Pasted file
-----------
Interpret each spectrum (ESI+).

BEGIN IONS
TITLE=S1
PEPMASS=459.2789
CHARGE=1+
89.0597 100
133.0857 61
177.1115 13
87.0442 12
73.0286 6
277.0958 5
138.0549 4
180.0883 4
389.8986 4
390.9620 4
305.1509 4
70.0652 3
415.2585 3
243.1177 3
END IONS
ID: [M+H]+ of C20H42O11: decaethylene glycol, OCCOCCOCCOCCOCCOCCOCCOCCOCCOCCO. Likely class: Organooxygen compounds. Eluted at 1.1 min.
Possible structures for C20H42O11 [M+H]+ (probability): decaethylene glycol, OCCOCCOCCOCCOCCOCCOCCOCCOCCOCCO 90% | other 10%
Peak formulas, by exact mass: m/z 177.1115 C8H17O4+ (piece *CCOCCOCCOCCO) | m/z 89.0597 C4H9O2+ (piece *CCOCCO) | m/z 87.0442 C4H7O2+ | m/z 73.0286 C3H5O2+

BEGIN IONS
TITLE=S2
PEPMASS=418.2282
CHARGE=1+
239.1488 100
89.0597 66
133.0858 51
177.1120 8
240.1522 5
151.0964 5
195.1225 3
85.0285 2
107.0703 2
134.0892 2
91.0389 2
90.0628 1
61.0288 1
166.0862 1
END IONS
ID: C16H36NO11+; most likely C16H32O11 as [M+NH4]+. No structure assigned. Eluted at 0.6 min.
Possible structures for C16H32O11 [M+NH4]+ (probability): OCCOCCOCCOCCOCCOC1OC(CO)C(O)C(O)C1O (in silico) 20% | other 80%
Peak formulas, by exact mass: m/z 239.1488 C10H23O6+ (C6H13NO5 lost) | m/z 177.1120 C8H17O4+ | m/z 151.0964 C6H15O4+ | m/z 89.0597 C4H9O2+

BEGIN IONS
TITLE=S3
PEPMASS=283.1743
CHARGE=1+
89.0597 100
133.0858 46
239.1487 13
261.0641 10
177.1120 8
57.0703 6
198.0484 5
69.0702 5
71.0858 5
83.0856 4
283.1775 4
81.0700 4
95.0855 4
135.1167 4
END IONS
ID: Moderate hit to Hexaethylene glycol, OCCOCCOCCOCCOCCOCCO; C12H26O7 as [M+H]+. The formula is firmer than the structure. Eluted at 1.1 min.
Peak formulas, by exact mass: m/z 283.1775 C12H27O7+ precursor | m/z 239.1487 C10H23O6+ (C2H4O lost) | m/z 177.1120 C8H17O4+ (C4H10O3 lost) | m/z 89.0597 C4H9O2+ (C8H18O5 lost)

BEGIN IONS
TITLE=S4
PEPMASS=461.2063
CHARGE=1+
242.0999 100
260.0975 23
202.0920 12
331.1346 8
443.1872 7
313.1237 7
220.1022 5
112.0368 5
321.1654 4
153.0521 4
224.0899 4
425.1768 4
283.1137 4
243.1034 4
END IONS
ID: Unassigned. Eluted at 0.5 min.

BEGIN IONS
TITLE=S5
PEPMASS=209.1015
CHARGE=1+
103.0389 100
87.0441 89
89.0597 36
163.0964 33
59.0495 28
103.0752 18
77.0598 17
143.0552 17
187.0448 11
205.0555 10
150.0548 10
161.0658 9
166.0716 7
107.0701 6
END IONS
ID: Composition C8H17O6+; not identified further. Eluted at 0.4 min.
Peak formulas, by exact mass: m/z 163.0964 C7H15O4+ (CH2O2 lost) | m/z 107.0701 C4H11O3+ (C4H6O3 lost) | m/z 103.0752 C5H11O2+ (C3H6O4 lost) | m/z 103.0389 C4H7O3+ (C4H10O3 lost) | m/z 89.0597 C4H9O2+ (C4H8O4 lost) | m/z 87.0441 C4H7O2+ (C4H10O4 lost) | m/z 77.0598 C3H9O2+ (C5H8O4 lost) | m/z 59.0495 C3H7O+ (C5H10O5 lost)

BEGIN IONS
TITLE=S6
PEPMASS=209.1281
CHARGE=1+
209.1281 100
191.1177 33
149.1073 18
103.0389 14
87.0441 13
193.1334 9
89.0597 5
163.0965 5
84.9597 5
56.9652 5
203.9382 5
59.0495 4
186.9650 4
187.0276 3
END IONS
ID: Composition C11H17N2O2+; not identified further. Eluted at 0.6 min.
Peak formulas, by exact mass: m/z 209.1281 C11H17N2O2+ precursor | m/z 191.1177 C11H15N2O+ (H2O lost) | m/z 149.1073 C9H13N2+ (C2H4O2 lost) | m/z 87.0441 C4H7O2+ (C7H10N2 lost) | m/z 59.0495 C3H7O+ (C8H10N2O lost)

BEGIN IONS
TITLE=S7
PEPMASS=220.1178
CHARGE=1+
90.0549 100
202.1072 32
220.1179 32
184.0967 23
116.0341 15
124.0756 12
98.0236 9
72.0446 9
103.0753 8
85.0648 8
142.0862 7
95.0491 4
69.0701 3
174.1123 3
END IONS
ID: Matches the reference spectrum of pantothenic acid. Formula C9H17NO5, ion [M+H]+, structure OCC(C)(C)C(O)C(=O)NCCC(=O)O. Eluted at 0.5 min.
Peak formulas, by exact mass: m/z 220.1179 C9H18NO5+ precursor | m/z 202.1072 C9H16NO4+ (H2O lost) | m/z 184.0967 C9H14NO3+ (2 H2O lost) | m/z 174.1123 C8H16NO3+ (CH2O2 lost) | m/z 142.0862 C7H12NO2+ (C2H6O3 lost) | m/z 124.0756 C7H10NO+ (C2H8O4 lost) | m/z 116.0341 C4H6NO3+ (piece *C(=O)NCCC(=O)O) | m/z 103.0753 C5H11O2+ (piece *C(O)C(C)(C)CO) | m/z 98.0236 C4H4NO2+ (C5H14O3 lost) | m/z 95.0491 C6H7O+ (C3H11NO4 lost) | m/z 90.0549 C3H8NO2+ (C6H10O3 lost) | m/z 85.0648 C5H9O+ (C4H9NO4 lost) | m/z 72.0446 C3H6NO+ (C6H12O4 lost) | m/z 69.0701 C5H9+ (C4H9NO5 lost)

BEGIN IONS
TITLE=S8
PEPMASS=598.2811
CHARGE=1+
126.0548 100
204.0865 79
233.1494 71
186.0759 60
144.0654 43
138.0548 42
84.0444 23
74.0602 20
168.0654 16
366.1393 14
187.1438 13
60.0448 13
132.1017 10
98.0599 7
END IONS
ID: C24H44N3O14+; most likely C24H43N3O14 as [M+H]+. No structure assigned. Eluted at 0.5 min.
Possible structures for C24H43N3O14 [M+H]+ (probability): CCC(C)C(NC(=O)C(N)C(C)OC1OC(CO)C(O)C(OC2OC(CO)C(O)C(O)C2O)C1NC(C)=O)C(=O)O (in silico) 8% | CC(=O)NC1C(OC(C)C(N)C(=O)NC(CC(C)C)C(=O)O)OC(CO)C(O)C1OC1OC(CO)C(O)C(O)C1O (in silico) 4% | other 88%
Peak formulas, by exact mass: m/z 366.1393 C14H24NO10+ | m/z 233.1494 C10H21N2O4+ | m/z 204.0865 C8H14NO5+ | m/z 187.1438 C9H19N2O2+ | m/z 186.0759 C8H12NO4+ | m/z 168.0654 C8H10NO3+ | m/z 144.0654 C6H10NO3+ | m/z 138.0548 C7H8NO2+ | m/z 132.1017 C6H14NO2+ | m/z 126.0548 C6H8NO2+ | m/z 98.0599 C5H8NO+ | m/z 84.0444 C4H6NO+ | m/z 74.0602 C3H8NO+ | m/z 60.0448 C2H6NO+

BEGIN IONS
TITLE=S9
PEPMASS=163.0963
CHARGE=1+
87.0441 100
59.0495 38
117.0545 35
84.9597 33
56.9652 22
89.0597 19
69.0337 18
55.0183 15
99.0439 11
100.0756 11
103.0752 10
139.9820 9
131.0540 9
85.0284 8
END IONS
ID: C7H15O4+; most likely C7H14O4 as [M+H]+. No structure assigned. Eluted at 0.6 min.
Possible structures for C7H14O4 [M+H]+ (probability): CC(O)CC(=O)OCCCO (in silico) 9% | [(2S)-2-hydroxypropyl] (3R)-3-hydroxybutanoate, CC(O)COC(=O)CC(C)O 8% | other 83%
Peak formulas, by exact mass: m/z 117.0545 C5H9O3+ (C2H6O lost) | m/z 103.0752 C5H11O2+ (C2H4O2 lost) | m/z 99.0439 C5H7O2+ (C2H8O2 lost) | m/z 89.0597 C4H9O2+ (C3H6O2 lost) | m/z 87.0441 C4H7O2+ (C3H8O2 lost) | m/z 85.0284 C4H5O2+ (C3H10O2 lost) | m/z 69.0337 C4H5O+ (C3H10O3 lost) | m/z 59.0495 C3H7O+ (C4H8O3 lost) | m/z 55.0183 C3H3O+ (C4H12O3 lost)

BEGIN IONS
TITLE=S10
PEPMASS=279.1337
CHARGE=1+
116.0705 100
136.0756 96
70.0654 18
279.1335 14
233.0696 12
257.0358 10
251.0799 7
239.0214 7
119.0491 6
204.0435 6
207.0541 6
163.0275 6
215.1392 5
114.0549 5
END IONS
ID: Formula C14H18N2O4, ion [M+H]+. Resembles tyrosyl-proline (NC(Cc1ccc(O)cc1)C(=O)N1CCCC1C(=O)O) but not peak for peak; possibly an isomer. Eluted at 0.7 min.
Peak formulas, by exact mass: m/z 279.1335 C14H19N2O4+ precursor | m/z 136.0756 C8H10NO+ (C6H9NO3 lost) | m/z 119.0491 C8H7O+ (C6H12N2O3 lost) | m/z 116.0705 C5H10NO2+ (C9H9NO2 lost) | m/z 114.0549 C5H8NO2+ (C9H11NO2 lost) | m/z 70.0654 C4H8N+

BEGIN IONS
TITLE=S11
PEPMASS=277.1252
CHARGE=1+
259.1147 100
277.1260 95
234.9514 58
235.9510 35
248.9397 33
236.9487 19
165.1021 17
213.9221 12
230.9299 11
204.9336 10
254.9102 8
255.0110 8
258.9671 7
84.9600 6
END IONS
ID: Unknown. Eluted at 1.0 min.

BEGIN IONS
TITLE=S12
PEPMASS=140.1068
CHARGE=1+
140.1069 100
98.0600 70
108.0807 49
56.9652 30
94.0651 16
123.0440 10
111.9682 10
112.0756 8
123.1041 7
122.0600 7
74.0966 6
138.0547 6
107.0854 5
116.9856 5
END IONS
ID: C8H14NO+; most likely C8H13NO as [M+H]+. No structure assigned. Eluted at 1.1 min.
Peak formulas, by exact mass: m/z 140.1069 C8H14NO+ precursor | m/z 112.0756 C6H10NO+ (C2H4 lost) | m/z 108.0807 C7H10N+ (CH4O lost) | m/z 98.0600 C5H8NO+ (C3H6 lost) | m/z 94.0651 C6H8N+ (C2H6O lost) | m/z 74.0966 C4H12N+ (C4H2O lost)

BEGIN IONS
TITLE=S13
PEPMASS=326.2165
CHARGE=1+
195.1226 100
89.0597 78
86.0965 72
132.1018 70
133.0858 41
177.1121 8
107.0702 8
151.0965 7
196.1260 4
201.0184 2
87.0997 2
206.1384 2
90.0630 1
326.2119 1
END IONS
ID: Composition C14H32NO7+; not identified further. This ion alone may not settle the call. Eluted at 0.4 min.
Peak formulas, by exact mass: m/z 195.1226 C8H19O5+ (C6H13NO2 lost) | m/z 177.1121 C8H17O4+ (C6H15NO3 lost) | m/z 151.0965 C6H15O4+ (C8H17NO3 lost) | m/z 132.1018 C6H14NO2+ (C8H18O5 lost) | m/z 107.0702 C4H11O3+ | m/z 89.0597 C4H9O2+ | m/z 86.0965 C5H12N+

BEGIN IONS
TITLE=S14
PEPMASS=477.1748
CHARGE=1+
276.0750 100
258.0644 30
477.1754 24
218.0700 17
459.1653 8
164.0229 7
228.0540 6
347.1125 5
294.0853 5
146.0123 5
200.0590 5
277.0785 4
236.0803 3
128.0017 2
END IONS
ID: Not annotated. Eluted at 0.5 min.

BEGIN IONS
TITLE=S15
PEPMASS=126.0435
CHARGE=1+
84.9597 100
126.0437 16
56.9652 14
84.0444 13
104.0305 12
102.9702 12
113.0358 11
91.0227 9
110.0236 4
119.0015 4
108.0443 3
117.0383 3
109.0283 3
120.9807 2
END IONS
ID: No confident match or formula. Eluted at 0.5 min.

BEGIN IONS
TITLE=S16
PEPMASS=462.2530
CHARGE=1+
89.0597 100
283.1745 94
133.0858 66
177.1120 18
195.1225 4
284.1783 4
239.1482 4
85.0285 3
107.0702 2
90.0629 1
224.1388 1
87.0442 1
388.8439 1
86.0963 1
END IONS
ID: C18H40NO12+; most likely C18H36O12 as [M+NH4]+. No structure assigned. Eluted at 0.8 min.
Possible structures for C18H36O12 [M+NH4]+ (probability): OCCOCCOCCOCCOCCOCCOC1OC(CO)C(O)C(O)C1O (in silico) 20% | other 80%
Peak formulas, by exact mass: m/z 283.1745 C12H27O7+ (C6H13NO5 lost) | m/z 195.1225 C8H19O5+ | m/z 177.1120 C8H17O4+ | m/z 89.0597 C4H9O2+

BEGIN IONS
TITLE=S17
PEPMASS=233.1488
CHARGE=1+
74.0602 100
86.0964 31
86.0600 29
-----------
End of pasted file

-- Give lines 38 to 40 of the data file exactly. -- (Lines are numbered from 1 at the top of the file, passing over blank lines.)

91.0389 2
90.0628 1
61.0288 1